During the war, propaganda became one of the important tools for shaping public opinion, not only in countries directly involved in hostilities. It shapes the mood in many other countries, and this is no less important.
I’ll start with a clear and relevant example. Hungary held parliamentary elections in early April, in which incumbent Prime Minister Viktor Orban managed to maintain and strengthen his position. On May 16, he was approved for his position for the fifth time by the Hungarian parliament. During the election campaign, the FIDESZ leader managed to convince voters that the Russian-Ukrainian war is a threat to Hungary, so it is not necessary to help Ukraine, but it is necessary to buy gas from Russia. A couple of days before election day, Orban’s ally Peter Siyyarto (foreign minister in the previous and new governments) accused his Ukrainian counterpart, Dmytro Kuleba, and Ukraine’s ambassador to Hungary, Lyubov Nepop, of trying to interfere in the vote. Obviously, this was a technological trick, but it gave Orban (frankly, Russia) the desired result.
The Russian-Ukrainian war, as the largest military conflict in Europe since 1945, has attracted worldwide attention. For obvious reasons, the world’s major players can not stay away, they are actively forming their own position. NATO sided with Ukraine and in mid-April switched to «howitzer diplomacy», starting to supply our country with 155-millimeter NATO-style guns, to which there is no shortage of shells. Given the law on lend lease passed in the United States, Ukraine will receive other offensive weapons.
These changes can be called revolutionary, because until February 24, 2022, a number of European countries did not want to hear about the supply of lethal weapons to Ukraine, especially heavy offensive weapons. However, the awareness of the criminality of Russia’s actions, the war crimes of its members, forced NATO countries to change their position.
Russia is trying to rectify the situation in its own way. They do not rely on success on the battlefield, but on information and psychological operations (IPSO). The Kremlin is trying to use the experience of a hybrid war against Ukraine in conditions of intense hostilities, using some existing developments. They are based on the post-truth, the desire to impose one’s own opinion on events that seem obvious. In this way, Russian propagandists are trying to compensate the lack of trust in their own messages.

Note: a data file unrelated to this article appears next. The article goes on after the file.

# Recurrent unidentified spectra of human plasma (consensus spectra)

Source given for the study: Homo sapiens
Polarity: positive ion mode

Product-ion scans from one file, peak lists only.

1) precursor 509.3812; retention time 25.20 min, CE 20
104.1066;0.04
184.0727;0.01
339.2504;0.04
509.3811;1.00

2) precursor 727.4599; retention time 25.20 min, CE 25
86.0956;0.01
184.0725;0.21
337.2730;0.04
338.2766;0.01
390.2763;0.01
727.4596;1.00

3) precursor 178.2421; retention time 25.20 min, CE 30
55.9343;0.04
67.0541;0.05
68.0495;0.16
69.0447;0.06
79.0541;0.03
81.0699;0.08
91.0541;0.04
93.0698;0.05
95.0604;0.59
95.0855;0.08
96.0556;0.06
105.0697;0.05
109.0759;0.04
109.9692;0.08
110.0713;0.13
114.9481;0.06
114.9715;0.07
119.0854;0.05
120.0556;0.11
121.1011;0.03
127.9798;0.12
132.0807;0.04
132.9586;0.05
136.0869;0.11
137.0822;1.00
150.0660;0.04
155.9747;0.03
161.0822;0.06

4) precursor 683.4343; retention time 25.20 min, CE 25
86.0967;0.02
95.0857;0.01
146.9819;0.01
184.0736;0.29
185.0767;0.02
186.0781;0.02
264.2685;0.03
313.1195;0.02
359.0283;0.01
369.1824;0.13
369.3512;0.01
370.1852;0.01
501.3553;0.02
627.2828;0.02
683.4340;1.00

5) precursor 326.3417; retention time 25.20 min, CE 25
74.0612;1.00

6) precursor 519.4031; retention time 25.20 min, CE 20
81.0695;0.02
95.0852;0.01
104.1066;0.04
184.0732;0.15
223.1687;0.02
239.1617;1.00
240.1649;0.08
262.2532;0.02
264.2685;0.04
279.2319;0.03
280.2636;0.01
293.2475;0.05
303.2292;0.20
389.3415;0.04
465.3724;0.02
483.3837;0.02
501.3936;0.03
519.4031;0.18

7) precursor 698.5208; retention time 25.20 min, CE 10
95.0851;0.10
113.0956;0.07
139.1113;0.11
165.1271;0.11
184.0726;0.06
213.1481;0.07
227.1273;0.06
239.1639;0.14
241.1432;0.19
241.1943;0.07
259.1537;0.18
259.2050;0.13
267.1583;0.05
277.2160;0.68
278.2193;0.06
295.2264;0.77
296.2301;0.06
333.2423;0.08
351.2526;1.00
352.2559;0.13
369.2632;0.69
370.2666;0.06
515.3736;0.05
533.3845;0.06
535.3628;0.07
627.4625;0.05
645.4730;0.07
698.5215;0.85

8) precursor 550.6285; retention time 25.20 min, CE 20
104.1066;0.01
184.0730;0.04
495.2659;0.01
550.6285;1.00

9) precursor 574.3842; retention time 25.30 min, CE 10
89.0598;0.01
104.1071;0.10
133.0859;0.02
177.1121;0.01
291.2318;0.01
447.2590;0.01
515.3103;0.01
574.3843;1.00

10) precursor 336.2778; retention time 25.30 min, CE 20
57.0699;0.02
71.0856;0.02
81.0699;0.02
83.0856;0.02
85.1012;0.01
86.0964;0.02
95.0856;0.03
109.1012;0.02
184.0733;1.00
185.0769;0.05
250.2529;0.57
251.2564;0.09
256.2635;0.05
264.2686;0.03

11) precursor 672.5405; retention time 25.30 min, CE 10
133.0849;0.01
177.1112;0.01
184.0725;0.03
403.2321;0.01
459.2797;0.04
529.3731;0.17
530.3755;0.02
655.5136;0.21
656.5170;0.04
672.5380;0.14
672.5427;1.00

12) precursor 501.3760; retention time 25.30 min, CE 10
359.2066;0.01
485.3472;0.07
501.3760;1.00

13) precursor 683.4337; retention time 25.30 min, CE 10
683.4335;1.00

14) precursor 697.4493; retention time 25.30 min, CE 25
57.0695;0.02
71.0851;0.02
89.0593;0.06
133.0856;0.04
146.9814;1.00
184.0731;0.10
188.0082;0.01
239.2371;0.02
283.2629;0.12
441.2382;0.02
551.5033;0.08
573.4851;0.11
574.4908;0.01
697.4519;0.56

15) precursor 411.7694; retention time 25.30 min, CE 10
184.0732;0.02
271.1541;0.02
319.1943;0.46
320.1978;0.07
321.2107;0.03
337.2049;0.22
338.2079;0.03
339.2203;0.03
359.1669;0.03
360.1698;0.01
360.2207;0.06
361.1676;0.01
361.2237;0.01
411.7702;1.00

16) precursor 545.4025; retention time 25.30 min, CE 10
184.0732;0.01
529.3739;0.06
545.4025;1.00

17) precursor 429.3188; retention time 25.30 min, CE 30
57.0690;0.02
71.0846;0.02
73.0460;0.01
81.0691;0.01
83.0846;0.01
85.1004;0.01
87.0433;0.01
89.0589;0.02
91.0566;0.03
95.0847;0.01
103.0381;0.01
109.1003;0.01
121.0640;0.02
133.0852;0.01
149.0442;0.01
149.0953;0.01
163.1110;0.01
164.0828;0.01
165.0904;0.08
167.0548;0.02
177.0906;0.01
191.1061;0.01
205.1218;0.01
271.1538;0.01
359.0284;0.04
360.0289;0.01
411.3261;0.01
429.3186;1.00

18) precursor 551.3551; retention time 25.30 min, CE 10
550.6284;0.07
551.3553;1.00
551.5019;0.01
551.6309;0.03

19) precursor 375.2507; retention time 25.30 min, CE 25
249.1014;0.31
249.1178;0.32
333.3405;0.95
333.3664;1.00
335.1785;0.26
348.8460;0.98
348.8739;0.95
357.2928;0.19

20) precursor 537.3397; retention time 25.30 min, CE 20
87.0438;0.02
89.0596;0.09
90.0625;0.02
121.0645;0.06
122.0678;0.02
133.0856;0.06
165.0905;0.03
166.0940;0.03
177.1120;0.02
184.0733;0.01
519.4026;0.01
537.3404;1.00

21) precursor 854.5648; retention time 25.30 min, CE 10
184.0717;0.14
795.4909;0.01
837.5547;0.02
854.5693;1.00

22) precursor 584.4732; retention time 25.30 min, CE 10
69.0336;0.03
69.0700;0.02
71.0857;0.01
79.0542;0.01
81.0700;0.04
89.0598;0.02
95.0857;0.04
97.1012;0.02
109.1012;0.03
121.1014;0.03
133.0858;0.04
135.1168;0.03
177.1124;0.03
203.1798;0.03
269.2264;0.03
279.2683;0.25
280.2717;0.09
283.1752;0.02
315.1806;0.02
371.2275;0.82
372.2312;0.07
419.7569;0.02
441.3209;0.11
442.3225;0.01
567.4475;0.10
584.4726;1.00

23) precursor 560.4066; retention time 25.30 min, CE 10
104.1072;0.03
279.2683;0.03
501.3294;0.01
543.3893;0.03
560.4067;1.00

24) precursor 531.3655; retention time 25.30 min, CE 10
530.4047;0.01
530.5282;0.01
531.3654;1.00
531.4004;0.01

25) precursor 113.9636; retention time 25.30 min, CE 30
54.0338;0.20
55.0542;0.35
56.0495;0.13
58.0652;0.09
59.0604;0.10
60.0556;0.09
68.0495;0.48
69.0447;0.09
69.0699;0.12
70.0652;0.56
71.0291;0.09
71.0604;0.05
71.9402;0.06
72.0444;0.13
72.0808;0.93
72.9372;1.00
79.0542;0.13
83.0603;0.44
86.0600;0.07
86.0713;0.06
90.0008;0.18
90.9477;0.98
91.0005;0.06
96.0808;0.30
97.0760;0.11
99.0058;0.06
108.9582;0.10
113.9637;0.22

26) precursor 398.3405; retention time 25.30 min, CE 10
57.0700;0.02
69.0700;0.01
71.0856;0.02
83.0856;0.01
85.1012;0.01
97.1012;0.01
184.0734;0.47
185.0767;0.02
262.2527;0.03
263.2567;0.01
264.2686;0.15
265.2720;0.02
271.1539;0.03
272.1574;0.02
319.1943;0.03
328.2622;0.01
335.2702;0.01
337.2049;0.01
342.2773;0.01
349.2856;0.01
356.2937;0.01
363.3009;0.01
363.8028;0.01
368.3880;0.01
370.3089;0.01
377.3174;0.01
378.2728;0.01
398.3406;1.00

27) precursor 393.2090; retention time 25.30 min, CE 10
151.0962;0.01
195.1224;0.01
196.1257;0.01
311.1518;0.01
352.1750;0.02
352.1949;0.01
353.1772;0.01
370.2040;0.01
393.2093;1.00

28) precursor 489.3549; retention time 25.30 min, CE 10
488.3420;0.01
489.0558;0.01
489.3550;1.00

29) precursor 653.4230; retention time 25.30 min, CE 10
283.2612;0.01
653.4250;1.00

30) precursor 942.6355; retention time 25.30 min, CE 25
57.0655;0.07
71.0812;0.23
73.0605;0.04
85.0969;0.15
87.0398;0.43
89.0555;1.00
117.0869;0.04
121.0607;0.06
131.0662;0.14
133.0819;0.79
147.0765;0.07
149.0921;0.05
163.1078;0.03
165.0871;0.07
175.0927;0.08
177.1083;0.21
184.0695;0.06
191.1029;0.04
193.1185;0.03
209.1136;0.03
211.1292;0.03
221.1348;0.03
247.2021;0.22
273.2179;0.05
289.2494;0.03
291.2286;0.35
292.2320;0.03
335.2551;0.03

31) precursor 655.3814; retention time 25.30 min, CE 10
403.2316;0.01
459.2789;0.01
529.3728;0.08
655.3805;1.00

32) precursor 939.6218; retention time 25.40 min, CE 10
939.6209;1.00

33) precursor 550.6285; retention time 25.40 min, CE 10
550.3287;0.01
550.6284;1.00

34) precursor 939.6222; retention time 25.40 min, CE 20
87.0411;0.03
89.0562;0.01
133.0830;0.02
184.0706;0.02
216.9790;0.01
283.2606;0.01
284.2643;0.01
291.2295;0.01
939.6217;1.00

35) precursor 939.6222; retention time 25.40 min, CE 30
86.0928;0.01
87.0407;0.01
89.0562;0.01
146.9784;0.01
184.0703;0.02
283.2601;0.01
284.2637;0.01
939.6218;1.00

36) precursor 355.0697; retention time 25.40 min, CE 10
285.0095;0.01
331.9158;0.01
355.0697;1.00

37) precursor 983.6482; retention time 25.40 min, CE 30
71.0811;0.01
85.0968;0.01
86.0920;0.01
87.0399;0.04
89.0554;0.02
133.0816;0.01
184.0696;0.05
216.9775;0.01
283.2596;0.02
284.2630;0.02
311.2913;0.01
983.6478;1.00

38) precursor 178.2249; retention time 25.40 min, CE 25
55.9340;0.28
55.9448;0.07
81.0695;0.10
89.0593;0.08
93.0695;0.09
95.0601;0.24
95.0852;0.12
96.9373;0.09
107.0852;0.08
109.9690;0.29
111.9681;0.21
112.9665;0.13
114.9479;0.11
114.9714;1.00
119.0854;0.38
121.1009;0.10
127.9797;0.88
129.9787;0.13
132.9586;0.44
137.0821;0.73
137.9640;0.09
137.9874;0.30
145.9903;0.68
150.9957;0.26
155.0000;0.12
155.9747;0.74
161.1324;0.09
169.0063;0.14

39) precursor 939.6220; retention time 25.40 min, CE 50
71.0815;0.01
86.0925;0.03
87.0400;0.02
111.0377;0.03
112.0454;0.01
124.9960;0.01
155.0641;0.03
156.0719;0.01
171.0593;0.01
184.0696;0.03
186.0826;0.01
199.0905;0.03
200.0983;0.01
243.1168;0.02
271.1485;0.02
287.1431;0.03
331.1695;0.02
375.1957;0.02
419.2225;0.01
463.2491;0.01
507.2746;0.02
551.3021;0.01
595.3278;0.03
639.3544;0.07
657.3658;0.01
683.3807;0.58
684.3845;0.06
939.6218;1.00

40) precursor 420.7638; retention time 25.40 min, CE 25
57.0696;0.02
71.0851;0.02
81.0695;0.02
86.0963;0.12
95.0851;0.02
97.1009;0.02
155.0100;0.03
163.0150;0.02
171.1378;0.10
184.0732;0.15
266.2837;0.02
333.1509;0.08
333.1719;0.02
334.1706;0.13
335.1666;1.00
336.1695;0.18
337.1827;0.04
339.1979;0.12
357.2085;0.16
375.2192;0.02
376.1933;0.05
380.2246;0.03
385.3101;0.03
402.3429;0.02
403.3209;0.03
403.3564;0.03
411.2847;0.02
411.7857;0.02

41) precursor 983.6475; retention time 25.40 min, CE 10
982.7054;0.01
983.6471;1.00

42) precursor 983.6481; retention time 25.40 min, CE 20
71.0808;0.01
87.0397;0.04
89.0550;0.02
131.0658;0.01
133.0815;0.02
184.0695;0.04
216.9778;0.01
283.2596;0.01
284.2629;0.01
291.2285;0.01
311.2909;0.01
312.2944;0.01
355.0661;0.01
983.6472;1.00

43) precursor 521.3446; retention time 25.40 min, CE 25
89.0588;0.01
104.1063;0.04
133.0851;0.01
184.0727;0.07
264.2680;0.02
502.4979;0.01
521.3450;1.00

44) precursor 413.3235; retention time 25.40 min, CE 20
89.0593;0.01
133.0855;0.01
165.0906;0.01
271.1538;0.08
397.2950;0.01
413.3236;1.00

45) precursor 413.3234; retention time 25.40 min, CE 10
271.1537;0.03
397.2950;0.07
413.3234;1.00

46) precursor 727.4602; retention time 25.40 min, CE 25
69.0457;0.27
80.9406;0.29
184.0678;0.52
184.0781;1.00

At the beginning of May 2022, the panel on the central square of Chernivtsi was changed, now it is a blue and yellow flag with the symbols of Ukraine and the European Union. The previous version – with the image of a document dated 1408, in which the Moldavian ruler Alexandru Cel Bun (Alexandru the Good) mentioned Chernivtsi, was carefully dismantled. However, Russian propaganda has skillfully inflated the story by directing propaganda efforts on the Romanian-Moldovan border. These countries are not only important for the transit of goods to Ukraine during the blockade of Ukrainian ports, but also received hundreds of thousands of refugees from Ukraine. Erosion of solidarity with our state in the face of Russian aggression is one of the main tasks of propaganda there.
In a column in The Telegraph, Polish Prime Minister Mateusz Morawiecki aptly compared the “Russian world” to a cancerous tumor that is constantly growing, destroying healthy cells. The fakes produced by Russia are becoming real metastases that need effective treatment.
It is no coincidence that in France, in early May, Adrian Boquet appeared in the local media, calling himself a volunteer and claiming that Ukraine cannot be supplied with weapons because the use of weapons was controlled by the Nazis from Azov (quoted by Boquet). The French ex-military and volunteer claims that the war crimes in Bucha were committed by the Ukrainian military and he seems to have seen it for himself. It remains a mystery how he managed to do this, as he did not provide any evidence, claiming that the photos and videos were removed from his phone by the same “Azovs”. Boquet skillfully uses stereotypes that exist in a number of European countries to whitewash Russia’s war crimes. However, in France he is increasingly questioning the veracity of his statements.
It is worth emphasizing once again that Russian propaganda, given the significant loss of trust in Ukraine and limited opportunities in the EU (the European Commission has recommended limiting broadcasting on Russia Today and Sputnik Media), will continue to use various methods of influence, act cynically, betting on lies and post-truth. It can be countered not so much by bans, but by effective information policy and increasing knowledge about Ukraine’s neighbors, expert dialogue and tools of cultural diplomacy.